Paul Terry

Paul Terry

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Black Sea - Trailer And Clips


With jobs for submarine operators steadily beginning to dwindle, an entire sea crew find themselves without jobs. Captain Robinson (Jude Law) has been so committed to the job for so long, that the rest of the world has moved on without him. With his family gone, Robison is turned on to the reports of a Nazi U-boat abandoned at the bottom of the Black Sea. After assembling a crew of half British and half Russian sailors, they set of in search of the gold stash - a stash which will be shared equally amongst them, making them all multi-millionaires. But when the idea starts to circulate that fewer men mean larger shares, the bleak isolation leads to horror and greed, with no possibility of escape.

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James and the Giant Peach Review


Good
Lemme tell ya, this was the most unusual screening I've been to in a long time. After all, what better way to spend a Saturday morning than with 200 hyperactive children, all of whom are fawning over a guy dressed up in a giant, fuzzy, grey bat suit, complete with six-foot wingspan? (Note: as far as I can tell, the bat had nothing to do with the film.) And lemme tell ya, none of this was as strange as the film I was about to see....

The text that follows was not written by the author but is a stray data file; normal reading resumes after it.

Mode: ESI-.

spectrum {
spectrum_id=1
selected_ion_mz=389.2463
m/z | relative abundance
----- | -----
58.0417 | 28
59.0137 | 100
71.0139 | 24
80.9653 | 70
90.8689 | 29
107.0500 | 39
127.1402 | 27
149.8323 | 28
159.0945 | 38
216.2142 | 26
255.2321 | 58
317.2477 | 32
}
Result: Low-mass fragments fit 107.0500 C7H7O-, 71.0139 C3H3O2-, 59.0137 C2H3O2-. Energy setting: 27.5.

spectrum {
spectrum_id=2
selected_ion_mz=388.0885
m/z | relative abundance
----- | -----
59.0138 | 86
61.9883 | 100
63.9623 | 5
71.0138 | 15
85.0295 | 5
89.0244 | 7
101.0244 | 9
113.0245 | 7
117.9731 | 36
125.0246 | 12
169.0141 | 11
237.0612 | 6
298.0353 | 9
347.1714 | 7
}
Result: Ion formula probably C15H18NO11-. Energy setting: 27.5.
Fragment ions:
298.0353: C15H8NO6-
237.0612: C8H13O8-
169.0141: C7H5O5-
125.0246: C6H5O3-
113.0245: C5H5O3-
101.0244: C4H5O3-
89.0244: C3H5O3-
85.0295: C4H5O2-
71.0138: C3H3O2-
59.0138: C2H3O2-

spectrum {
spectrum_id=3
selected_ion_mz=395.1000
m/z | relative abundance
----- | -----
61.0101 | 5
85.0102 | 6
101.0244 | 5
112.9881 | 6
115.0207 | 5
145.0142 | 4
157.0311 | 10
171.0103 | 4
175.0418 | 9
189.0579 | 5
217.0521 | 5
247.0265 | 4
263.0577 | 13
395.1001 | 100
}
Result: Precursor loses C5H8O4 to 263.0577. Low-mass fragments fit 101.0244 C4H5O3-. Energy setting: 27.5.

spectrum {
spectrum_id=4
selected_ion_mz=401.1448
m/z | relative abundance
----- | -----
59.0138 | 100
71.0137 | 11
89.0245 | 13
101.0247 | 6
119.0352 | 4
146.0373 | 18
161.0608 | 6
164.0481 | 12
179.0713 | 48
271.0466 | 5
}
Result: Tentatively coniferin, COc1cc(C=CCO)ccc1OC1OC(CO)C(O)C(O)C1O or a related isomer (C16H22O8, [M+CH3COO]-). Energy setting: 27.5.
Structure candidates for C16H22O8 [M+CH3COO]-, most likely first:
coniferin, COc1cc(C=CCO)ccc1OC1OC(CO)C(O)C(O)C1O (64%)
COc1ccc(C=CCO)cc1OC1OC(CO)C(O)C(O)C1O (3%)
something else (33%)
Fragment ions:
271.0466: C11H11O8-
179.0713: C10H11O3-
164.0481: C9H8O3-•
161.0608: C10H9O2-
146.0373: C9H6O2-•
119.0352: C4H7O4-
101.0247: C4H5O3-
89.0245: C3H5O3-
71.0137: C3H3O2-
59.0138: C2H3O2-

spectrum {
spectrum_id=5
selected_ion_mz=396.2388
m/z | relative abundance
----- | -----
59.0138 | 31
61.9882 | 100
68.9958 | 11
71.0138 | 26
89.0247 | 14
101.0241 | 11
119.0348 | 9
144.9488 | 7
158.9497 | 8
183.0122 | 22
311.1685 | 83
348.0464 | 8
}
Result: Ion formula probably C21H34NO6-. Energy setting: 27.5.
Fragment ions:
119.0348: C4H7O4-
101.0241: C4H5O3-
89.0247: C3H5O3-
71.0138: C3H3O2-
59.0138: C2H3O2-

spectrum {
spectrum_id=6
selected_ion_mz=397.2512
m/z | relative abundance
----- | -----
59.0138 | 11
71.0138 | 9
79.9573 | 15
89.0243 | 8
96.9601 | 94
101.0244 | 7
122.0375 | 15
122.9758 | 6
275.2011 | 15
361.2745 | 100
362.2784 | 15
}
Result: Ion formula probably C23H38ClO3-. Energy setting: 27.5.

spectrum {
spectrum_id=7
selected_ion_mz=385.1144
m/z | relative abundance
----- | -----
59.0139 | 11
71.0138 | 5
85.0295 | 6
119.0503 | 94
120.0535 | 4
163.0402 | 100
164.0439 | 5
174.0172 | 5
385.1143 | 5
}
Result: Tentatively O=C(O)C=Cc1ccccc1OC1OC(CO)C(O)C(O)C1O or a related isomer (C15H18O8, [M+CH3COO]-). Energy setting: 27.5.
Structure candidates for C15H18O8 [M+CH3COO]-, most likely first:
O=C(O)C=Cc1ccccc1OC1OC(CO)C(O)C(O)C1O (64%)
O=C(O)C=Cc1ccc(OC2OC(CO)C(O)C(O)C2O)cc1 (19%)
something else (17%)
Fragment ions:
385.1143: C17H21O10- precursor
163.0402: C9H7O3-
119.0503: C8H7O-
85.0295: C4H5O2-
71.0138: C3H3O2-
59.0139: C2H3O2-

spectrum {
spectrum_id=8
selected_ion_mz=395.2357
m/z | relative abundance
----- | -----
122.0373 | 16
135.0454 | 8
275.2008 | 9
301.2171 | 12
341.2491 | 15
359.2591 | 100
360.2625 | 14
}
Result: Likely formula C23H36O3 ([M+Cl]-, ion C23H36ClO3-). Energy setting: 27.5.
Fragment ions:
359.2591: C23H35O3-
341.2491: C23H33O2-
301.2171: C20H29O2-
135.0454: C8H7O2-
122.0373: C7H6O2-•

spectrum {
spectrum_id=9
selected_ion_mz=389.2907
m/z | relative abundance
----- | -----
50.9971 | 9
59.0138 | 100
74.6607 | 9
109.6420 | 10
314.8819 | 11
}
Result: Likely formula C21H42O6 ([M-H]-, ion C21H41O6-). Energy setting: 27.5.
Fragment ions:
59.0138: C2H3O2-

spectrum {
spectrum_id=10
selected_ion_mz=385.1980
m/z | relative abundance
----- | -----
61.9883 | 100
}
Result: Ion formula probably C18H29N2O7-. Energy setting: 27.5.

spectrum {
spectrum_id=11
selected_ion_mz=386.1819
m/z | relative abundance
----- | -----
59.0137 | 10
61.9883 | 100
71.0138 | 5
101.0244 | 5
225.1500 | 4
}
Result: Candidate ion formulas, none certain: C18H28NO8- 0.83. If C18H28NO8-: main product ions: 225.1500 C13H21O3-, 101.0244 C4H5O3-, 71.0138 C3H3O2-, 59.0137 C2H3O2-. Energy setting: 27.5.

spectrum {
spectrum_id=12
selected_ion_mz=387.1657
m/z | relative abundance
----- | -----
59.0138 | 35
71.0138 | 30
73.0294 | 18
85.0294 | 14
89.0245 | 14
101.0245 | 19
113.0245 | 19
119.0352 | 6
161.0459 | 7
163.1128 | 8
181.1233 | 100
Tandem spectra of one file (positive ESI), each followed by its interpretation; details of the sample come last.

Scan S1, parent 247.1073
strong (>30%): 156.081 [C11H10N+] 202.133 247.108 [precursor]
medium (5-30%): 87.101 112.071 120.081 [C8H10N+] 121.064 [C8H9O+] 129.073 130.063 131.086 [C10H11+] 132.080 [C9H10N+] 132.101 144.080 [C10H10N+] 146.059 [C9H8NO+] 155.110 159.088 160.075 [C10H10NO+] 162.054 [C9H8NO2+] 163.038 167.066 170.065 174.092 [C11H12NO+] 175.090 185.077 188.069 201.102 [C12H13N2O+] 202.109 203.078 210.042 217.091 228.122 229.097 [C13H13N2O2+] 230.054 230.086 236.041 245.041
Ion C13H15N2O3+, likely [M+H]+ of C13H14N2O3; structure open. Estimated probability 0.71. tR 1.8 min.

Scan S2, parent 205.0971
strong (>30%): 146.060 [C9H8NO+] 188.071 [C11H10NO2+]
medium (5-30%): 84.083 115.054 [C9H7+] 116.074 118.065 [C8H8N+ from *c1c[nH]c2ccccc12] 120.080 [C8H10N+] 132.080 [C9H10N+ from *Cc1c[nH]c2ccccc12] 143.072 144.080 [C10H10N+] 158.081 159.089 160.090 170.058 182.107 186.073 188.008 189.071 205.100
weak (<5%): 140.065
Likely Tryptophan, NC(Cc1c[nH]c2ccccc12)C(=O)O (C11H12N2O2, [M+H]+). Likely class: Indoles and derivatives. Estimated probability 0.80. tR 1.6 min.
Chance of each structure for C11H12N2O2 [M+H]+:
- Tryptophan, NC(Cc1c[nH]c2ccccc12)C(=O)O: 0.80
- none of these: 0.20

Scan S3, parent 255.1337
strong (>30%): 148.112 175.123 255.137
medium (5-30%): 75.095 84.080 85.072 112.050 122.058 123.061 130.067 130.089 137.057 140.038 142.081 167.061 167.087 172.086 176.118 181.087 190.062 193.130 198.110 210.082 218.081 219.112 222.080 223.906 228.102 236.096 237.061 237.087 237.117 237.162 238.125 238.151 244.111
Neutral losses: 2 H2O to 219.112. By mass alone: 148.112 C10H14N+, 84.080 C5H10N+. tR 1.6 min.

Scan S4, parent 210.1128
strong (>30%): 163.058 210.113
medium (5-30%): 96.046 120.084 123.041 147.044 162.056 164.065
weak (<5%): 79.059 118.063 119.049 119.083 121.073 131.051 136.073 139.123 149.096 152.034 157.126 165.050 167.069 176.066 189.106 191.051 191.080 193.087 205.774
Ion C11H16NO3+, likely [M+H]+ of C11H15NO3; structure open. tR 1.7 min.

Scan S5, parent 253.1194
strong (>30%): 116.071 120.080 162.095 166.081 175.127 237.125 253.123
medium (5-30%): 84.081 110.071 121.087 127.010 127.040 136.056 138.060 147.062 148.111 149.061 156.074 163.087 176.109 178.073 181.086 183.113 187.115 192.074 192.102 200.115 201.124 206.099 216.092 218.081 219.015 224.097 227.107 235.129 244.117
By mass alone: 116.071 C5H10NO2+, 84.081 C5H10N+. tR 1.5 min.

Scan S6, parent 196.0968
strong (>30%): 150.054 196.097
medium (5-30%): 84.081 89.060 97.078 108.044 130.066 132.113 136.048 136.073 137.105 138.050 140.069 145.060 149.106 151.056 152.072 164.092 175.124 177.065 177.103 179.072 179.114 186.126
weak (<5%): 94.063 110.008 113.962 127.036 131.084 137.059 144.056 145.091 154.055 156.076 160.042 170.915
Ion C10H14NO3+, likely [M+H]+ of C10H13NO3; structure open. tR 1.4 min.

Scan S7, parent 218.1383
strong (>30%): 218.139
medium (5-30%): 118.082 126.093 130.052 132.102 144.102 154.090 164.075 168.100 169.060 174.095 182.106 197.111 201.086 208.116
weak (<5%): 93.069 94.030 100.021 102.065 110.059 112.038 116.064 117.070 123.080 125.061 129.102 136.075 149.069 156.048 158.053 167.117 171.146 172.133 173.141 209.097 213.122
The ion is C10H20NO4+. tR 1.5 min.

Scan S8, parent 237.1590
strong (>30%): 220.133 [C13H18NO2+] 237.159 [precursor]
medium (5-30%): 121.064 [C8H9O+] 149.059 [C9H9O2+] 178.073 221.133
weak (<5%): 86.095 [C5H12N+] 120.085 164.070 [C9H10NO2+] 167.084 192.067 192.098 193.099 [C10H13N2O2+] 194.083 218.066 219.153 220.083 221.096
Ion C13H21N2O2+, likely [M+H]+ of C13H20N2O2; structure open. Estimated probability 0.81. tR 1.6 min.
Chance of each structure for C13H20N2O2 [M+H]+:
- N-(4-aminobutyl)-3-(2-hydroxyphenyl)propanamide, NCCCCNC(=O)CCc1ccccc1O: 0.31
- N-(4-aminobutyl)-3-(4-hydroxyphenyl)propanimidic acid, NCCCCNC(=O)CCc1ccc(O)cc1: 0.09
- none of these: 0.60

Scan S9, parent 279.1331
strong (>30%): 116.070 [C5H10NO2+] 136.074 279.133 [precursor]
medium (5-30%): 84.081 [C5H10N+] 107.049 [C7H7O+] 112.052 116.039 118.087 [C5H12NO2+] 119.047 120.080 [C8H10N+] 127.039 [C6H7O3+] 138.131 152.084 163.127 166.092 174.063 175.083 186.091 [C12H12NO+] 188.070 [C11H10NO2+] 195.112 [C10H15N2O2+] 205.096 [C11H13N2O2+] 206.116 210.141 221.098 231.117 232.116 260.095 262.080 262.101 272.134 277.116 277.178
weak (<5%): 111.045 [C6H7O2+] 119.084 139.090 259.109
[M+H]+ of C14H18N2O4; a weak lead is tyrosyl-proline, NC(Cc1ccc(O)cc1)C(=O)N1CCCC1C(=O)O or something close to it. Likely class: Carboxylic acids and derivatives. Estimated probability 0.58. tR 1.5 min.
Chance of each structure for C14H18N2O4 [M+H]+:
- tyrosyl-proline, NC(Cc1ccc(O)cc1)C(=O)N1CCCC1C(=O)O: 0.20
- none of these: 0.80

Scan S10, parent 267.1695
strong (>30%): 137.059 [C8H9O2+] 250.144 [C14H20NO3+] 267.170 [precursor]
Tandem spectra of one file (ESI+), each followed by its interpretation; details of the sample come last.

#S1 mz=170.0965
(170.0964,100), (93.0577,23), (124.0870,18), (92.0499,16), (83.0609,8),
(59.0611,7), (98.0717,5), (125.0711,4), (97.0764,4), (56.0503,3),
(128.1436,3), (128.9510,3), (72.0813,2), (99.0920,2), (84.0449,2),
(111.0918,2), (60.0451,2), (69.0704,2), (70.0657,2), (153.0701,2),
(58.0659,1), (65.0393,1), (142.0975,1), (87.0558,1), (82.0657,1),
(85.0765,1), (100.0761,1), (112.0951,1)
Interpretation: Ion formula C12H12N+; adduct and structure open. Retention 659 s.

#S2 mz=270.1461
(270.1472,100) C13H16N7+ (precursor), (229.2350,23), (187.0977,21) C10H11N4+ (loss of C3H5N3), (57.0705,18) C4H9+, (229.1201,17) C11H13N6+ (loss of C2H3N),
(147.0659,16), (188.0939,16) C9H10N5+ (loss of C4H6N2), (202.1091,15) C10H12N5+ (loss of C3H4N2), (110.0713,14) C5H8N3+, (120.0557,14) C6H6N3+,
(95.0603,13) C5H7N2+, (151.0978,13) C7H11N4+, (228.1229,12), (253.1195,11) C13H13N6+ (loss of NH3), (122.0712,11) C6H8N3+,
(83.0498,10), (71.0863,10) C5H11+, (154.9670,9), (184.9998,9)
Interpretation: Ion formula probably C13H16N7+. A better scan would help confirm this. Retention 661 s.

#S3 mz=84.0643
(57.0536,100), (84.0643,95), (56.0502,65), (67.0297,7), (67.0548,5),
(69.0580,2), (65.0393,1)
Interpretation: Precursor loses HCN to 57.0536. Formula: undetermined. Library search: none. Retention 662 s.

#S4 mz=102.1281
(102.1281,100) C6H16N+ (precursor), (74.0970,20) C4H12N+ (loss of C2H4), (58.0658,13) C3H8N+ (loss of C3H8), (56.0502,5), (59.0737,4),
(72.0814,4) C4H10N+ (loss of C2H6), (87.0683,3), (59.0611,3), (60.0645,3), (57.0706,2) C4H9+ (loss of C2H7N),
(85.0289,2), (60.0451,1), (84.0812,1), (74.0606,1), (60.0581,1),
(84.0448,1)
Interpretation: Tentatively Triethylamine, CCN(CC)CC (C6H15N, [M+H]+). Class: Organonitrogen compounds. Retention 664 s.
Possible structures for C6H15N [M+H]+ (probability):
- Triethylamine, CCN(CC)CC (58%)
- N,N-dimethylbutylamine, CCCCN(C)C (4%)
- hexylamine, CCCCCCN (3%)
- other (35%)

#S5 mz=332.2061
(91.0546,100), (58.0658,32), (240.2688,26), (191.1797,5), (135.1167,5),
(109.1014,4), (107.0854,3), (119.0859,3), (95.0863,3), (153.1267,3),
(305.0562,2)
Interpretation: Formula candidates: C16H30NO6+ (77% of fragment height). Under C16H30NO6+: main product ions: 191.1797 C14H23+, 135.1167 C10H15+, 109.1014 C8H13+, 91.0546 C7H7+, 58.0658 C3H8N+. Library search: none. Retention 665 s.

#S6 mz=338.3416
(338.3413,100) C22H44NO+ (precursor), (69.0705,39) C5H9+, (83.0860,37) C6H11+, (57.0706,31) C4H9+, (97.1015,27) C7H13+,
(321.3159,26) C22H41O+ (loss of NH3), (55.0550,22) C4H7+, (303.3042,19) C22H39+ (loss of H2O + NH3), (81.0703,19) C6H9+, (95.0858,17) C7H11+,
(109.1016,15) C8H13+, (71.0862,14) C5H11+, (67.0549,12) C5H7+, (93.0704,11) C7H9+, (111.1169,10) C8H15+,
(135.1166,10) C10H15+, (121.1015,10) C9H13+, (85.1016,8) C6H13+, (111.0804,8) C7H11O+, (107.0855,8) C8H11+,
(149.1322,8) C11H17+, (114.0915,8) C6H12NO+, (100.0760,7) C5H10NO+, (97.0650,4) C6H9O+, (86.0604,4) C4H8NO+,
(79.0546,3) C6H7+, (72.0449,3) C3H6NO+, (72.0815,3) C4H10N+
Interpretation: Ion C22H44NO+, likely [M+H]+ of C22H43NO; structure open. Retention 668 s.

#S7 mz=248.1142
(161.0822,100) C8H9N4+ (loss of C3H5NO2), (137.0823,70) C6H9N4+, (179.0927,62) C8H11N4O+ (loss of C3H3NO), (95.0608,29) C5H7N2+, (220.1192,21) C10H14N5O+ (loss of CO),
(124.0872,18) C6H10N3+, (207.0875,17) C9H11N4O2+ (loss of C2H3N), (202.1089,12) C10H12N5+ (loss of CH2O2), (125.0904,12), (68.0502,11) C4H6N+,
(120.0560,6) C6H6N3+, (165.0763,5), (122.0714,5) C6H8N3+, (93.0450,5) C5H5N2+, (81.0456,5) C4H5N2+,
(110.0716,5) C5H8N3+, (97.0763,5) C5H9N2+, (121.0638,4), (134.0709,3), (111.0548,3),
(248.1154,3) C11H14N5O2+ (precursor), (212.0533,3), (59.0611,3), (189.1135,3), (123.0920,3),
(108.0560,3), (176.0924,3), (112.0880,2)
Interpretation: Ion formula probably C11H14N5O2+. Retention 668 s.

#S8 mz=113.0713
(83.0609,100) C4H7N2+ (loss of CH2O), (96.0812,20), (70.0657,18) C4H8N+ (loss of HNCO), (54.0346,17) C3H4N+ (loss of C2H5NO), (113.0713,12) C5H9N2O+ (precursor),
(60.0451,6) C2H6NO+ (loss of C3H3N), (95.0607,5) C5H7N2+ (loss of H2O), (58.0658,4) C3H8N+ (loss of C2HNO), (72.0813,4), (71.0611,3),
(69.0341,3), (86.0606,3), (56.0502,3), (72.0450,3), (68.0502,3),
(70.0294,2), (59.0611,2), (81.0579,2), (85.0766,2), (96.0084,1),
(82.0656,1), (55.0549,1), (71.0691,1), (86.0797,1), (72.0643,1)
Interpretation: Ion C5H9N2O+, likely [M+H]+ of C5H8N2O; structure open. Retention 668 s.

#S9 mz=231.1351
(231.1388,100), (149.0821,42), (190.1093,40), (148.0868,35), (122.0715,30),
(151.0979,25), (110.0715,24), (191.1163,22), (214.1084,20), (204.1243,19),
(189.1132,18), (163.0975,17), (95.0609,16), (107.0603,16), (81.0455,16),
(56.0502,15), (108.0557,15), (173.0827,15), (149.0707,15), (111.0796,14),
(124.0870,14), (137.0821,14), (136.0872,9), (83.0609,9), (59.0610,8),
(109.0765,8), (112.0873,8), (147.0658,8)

Now I'm probably the last person in the world who ought to judge what makes for a good children's movie, but if you'd asked me that yesterday, I certainly wouldn't have said James and the Giant Peach. This is a story about a young boy, James (Paul Terry), whose parents are eaten by a spiritual rhinoceros. He is adopted by his cruel aunts (Miriam Margolyes and AbFab's Joanna Lumley), who abuse him cruelly. Then an "old man" (Pete Postlethwaite) gives James some "alligator tongues" which he spills on a peach tree, creating the aforementioned giant peach. Inside this peach, where James hides to get away from his aunties, he finds a bunch of giant bugs: a Brooklyn centipede (Richard Dreyfuss), a cowardly earthworm (which is, by the way, not a bug--David Thewlis), a sultry spider (Susan Sarandon), a matronly ladybug (Jane Leeves), and sundry other insects.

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Paul Terry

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